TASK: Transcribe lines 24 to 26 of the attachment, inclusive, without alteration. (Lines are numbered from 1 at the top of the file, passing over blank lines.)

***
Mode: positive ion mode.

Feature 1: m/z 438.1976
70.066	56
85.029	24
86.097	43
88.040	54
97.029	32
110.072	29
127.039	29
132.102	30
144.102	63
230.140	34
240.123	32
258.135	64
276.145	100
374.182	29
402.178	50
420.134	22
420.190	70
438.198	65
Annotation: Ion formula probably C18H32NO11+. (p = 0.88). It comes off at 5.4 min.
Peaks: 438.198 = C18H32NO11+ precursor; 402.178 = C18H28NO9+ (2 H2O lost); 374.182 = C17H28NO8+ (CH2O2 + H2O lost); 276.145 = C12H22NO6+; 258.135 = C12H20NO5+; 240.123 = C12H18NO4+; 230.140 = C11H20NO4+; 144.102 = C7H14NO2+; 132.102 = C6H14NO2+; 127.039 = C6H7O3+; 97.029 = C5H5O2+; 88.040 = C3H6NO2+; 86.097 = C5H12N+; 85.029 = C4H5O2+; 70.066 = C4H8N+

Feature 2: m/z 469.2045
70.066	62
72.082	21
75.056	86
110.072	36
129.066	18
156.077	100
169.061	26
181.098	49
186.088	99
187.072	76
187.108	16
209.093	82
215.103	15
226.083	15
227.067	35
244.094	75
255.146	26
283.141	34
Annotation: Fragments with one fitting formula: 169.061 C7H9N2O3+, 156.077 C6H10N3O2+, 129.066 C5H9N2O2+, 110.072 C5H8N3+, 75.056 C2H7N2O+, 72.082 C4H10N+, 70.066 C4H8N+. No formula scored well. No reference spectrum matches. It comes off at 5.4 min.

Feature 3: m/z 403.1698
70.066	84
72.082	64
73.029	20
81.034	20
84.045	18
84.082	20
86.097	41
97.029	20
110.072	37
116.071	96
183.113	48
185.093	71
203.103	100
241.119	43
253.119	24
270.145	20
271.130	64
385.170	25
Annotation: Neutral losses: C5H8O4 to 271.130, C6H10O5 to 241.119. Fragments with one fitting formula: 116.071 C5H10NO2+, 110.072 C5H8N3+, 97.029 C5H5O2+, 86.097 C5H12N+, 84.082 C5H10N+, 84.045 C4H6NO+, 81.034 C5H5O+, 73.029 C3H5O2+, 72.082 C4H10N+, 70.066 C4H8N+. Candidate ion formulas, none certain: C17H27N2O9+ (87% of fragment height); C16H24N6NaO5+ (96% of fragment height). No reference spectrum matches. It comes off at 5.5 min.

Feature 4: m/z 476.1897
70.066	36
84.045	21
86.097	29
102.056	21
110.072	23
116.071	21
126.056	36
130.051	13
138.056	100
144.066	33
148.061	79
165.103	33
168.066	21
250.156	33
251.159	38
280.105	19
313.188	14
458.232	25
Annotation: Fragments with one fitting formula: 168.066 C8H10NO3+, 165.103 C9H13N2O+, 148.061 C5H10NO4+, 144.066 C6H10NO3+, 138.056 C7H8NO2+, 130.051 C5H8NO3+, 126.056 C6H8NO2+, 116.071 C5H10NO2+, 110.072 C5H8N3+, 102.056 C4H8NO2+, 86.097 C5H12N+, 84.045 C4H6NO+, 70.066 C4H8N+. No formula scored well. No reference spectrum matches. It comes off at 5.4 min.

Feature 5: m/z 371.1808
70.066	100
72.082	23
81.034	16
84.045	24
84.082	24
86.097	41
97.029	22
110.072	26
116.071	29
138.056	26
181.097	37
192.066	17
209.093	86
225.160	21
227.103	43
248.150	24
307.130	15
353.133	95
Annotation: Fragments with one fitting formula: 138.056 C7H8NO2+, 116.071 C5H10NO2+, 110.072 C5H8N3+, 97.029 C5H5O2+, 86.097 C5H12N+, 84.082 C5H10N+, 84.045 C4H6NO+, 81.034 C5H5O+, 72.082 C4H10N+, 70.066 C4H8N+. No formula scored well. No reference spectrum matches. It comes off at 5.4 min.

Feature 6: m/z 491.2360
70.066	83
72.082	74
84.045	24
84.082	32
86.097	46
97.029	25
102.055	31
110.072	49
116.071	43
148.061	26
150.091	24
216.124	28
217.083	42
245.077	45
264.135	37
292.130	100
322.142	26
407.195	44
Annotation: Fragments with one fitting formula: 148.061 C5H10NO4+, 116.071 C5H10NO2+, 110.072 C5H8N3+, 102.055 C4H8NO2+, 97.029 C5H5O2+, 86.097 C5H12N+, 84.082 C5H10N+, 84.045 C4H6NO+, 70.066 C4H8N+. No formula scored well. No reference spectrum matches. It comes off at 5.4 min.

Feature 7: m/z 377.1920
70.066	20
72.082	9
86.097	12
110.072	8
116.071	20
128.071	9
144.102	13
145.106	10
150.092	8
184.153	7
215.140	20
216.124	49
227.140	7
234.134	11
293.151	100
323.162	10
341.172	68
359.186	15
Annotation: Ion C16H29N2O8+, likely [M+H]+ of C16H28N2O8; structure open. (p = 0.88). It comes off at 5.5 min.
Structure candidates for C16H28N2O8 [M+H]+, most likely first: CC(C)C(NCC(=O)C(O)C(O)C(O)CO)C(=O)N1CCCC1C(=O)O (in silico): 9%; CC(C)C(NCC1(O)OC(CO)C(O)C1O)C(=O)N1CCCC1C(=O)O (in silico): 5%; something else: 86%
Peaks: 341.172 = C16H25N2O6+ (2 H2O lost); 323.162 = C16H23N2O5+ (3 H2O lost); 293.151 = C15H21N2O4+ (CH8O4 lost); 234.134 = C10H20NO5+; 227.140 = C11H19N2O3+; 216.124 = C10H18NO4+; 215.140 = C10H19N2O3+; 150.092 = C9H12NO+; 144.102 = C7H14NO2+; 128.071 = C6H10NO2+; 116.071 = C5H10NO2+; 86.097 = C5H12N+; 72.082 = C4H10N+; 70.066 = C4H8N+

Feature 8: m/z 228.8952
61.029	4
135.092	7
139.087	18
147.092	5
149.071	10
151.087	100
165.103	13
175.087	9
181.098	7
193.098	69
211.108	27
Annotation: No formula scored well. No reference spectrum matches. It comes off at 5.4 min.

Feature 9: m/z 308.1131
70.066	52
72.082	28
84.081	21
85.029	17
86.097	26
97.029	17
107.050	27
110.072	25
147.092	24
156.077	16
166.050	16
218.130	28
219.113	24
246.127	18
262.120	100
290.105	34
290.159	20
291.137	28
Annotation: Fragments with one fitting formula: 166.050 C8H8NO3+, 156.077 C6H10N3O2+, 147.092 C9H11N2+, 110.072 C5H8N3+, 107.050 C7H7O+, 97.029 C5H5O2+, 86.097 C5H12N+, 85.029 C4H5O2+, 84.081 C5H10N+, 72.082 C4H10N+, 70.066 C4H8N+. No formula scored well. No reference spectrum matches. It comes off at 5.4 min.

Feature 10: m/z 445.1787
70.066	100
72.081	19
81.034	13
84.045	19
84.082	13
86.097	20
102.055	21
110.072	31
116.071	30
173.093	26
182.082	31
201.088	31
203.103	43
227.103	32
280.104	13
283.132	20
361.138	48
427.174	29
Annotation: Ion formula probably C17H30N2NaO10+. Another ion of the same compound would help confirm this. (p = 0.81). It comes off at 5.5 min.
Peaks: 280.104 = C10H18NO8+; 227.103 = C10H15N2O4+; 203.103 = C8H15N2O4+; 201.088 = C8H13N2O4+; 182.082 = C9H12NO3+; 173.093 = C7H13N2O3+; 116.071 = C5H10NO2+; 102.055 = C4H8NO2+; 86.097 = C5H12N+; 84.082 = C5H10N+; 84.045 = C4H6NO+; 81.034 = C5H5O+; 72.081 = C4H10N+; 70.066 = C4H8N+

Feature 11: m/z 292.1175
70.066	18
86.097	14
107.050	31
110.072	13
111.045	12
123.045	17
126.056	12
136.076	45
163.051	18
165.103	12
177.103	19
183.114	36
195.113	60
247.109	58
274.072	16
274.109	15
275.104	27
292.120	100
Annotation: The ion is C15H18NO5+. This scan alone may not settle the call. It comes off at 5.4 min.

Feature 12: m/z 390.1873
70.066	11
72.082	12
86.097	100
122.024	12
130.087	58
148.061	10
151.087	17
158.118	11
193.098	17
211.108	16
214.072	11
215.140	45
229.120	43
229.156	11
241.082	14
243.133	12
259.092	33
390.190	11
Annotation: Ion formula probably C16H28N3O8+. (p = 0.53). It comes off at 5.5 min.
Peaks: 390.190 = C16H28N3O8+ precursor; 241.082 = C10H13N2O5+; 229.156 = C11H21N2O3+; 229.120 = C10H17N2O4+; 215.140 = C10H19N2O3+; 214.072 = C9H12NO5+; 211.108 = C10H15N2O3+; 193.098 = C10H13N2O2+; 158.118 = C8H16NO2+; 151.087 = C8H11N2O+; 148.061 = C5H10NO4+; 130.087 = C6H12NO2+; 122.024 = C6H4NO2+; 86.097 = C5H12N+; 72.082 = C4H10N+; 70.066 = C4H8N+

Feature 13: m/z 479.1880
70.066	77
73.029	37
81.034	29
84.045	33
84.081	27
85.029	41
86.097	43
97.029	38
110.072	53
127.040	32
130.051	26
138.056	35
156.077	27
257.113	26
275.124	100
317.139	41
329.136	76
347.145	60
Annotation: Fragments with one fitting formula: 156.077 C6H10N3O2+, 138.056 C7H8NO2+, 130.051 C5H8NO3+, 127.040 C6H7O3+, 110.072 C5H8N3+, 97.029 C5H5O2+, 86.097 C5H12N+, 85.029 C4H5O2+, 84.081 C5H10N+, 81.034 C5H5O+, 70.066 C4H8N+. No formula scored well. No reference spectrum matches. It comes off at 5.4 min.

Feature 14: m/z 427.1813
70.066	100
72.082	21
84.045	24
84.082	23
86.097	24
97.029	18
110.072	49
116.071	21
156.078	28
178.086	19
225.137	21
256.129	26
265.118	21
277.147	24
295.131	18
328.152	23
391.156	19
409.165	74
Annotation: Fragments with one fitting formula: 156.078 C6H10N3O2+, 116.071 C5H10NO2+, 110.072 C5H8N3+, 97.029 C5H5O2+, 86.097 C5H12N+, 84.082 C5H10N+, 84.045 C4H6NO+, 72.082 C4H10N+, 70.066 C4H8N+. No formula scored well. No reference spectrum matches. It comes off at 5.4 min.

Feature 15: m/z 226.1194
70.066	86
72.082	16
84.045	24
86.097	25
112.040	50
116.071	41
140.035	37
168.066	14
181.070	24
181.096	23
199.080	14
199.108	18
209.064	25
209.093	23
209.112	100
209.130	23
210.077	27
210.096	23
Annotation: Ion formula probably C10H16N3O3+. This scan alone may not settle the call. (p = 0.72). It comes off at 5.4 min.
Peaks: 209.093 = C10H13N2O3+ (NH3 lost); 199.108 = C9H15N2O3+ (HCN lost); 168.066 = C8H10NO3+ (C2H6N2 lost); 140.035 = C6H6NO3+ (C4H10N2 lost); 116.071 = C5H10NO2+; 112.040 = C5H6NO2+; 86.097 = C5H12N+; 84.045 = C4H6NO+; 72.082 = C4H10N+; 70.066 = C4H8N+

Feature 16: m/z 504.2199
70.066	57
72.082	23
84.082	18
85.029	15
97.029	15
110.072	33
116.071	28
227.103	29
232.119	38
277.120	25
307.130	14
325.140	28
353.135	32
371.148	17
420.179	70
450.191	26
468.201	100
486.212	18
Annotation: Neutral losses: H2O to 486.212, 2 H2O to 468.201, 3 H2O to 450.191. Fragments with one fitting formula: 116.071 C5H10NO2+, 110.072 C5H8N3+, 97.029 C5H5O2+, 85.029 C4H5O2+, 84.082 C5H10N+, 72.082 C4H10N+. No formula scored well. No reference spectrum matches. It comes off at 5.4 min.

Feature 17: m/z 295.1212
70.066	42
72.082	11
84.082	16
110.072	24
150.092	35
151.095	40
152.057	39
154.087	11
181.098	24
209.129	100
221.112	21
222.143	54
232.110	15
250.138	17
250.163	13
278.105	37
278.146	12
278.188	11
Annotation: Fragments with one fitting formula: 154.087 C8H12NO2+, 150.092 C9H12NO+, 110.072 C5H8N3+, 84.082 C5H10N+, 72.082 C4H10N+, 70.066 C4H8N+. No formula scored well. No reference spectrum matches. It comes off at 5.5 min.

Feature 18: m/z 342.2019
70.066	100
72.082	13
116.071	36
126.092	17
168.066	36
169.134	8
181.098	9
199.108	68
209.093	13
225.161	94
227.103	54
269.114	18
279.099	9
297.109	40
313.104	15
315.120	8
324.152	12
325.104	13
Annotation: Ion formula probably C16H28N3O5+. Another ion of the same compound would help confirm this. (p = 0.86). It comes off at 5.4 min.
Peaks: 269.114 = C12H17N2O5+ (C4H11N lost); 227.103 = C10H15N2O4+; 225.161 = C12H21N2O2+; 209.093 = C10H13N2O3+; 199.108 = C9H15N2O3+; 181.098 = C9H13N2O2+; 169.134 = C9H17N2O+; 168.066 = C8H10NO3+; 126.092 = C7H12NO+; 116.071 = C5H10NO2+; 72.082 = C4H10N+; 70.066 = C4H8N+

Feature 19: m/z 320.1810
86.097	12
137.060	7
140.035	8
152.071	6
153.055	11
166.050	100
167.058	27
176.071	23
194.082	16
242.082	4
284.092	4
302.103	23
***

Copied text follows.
70.066	62
72.082	21
75.056	86